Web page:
Aluminium, a versatile, multifaceted and ergonomic material. From being used in the kitchen foil we cook and preserve foods with, to being used in drinks cans – aluminium has a long history of being a metal that is primarily used for it’s versatile qualities rather than it’s aesthetic.
However, aluminium and design have gone hand in hand. Though other metals like copper, gold, bronze and silver are known for being mainly forged for jewellery and art, aluminium unmistakable shiny lustre continues to enchant industries of all kinds.
With this in mind, we thought to delve into a commonly forgotten history of aluminium’s relationship with design.
Aluminium in the 19th Century
Though alum was used in ancient societies, aluminium itself was a complex process to refine from its ore, meaning that for a large majority of history aluminium was unknown. However, in the 19th century, aluminium was discovered and was at first difficult to extract. This meant that aluminium was considered more expensive than gold and in turn a luxury item – a far cry from today’s abundance of kitchen foil and drink’s cans. Presented internationally in 1855, aluminium was suggested to be used in arts, medicine, music, cooking and tableware.
As the production and extraction of aluminium sophisticated, it started to be used in the creation of art and jewellery. For instance, created in 1893, the Statue of Anteros in Piccadilly Circus in London was considered to be the first major artwork that used aluminium. By the end of the 19th century, aluminium was widely used in jewellery, eyeglass frames, optical instruments and everyday items.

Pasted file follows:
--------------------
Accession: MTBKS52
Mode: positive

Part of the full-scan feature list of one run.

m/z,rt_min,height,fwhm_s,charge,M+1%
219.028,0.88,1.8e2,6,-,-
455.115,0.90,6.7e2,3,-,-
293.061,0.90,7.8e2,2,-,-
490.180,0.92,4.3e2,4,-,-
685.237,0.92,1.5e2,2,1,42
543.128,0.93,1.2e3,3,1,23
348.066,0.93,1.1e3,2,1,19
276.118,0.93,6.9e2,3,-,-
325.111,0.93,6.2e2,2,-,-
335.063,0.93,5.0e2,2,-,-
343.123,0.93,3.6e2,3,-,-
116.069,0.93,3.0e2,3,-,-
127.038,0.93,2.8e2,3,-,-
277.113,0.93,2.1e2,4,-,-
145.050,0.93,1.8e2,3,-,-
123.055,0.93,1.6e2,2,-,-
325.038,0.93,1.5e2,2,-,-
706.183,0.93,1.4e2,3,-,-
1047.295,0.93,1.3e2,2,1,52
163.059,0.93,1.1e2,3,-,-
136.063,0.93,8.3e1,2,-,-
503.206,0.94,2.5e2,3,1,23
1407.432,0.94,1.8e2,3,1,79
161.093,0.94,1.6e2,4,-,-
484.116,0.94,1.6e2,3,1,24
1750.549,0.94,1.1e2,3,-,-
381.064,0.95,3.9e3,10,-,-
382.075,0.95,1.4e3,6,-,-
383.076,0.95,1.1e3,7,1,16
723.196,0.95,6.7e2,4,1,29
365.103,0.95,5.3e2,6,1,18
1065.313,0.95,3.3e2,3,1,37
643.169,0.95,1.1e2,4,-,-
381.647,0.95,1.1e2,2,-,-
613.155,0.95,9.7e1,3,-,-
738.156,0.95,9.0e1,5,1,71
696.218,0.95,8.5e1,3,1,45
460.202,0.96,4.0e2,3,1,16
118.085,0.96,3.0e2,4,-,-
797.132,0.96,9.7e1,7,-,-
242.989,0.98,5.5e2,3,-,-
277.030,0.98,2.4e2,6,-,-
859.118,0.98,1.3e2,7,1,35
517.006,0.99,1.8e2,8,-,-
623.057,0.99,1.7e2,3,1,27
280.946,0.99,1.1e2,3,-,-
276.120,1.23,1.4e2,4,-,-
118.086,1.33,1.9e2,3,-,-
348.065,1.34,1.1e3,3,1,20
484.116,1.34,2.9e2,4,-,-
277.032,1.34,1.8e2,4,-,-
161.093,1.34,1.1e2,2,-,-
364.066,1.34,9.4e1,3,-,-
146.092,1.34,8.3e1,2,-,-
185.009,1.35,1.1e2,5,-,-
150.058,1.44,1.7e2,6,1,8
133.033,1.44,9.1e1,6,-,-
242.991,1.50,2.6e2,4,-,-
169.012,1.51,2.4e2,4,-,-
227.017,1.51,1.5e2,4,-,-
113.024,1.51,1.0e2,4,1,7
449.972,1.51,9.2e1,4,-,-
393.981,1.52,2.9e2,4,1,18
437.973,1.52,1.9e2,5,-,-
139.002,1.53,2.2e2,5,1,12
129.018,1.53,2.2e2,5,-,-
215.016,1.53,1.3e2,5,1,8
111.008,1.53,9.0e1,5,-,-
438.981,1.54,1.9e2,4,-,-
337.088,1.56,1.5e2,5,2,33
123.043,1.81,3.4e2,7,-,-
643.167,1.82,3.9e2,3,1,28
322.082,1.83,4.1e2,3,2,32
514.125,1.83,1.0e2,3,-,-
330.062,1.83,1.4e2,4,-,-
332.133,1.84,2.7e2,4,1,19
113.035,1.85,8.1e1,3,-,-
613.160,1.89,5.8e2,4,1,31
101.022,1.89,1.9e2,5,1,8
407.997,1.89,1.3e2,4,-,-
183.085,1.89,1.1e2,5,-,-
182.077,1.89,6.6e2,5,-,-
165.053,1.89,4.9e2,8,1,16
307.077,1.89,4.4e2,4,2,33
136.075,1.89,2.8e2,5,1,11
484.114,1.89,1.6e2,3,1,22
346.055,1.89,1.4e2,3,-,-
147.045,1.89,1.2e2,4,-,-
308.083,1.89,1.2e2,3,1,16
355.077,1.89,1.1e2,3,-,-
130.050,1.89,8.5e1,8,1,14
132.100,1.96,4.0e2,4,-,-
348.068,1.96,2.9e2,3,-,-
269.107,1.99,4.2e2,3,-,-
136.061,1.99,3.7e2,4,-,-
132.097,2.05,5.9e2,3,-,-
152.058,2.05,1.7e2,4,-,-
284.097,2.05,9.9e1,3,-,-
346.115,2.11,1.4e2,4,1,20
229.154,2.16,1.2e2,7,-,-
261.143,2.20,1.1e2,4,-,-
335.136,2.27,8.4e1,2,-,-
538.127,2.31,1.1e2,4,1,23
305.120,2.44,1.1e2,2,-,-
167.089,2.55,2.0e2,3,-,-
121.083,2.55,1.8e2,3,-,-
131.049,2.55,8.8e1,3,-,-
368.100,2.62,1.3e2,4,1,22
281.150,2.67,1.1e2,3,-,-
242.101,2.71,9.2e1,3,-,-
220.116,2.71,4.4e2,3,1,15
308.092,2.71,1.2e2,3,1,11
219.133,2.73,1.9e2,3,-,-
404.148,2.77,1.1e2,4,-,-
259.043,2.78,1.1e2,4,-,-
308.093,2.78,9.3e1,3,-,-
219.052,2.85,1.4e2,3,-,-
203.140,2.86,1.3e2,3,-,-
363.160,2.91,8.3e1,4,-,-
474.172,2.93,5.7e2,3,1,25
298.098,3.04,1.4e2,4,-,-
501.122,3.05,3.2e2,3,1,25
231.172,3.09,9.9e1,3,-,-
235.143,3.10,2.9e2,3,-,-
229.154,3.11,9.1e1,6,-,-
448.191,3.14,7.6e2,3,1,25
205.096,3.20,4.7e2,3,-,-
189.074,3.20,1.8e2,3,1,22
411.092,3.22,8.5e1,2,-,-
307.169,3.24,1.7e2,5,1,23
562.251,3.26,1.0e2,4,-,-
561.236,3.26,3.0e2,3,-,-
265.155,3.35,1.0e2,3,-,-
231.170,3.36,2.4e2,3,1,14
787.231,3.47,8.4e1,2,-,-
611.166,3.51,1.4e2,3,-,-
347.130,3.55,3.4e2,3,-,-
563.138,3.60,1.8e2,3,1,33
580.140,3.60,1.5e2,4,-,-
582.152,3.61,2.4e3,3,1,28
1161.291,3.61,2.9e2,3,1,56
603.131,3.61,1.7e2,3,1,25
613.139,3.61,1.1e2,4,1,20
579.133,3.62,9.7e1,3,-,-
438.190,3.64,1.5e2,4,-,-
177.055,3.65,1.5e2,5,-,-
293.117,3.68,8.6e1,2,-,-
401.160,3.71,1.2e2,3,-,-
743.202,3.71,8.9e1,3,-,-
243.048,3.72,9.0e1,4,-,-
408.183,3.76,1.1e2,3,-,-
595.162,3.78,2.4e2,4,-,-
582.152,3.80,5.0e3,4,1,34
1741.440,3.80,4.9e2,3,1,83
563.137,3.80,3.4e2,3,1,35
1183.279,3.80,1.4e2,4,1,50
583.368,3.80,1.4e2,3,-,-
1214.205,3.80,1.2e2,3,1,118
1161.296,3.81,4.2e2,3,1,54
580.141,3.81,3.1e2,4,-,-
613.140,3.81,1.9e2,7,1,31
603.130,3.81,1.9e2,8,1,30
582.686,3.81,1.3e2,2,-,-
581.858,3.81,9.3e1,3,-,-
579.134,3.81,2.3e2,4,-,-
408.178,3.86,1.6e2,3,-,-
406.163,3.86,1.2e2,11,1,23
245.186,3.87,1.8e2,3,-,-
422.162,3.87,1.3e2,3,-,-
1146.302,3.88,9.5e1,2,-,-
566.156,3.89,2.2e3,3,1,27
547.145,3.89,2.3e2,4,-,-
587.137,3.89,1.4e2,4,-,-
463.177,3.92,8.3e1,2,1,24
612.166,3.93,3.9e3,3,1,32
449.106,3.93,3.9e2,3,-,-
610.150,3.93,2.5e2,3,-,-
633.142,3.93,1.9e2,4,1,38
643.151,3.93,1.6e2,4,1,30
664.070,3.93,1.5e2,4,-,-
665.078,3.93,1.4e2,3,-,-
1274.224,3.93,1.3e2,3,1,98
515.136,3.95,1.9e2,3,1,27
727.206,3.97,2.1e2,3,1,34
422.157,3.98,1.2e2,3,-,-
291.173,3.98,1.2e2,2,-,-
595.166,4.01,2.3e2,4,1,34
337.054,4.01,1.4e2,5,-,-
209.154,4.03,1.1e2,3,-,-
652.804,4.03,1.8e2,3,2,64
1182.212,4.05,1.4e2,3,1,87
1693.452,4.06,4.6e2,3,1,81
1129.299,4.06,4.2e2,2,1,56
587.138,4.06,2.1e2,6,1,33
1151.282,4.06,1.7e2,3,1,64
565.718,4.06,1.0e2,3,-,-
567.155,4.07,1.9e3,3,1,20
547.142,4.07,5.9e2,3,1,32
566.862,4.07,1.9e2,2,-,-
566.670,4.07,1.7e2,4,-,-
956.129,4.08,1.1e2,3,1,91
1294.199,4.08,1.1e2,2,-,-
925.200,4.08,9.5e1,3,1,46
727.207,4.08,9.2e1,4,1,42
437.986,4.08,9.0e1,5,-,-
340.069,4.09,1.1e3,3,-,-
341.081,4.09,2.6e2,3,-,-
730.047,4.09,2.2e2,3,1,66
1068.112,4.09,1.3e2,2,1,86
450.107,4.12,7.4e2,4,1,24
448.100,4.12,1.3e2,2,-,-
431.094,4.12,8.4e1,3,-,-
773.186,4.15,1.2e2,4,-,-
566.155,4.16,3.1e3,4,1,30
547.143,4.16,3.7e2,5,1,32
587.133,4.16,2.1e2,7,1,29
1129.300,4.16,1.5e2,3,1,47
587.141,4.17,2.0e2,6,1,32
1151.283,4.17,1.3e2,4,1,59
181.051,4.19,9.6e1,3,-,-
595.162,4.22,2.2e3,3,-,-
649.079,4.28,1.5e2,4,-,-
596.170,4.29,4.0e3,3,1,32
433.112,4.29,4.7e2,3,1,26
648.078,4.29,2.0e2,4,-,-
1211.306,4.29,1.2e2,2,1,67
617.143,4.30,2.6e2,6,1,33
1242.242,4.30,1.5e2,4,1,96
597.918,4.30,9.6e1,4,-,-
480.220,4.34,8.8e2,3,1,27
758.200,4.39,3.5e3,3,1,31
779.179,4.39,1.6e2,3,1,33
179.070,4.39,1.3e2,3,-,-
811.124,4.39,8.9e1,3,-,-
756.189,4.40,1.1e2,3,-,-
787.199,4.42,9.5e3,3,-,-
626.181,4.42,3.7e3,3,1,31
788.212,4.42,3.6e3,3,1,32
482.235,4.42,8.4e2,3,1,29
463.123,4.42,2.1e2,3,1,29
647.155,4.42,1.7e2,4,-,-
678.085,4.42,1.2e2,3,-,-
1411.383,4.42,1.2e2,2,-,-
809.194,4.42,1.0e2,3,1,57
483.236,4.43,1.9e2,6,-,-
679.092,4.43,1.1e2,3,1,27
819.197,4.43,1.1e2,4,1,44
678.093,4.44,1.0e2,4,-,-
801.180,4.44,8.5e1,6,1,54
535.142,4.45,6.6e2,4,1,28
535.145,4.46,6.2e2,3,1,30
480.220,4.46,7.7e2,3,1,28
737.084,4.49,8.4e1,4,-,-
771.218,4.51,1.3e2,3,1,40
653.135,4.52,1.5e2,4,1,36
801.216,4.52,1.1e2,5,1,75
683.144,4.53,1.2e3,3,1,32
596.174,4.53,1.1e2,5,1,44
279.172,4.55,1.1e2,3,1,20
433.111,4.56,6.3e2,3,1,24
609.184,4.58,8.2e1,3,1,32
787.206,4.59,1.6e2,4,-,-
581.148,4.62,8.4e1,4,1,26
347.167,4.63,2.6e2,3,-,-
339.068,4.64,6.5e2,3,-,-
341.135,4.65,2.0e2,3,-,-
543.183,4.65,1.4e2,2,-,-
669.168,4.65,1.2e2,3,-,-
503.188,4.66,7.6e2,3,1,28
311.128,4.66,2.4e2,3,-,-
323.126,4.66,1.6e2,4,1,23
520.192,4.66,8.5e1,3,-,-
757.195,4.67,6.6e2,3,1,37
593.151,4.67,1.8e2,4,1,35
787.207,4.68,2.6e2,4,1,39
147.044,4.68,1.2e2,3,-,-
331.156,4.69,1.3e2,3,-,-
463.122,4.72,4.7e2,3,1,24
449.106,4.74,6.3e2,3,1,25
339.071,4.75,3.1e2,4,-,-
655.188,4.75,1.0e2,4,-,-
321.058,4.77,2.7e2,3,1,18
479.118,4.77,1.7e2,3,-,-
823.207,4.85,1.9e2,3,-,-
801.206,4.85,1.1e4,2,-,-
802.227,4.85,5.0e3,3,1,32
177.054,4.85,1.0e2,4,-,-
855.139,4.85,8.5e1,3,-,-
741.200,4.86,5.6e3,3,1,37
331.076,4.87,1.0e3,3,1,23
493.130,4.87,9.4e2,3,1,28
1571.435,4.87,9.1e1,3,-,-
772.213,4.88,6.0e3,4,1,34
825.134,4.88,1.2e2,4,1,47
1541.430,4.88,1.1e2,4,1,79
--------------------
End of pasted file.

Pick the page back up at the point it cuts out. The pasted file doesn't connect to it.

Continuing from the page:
Aluminium in World War One and Two
One of the reason’s why aluminium has become so popular as a utilitarian material is due to it’s heavy production during both WWI and WWII. This is because aluminium’s main features are that it is a lightweight and corrosion-resistant material, and was crucial in the development of aviation during these wars.
Aluminium flourished further during these eras as it became known how potent aluminium was for recycling, meaning that it can be created and further used in abundance after the wars.
Interestingly, aluminium’s efforts in the war have overshadowed it’s other major design feature – in the Empire State Building. The Empire State Building, constructed in 1931, was the first building where aluminium was widely employed in construction and in its interior.
Aluminium usage in the 1950’s and onwards
At this point, aluminium shifted towards being a mass-produced material for commodities like drinks cans, consumer packaging, and kitchenware. These are the products that we most associate with aluminium today. However, there were still many luxury and innovative creations that used aluminium.
One of these was the creation of the Earth’s first artificial satellite in 1957, paving the way for astrological and astronomical scientific innovations, eventually leading to space shuttles being crafted from aluminium.
In the 1980s Steve Jobs recognised the combined beauty and strength of aluminium, using it to craft the first iPhone and iPods.
Here at Now Aluminium, we pride ourselves on utilising this hardy, durable and attractive material for creating stunning glass bi-folds and sliding doors. To find out more about our products, why not pop by our showroom? Or if you have any specific questions, contact us here.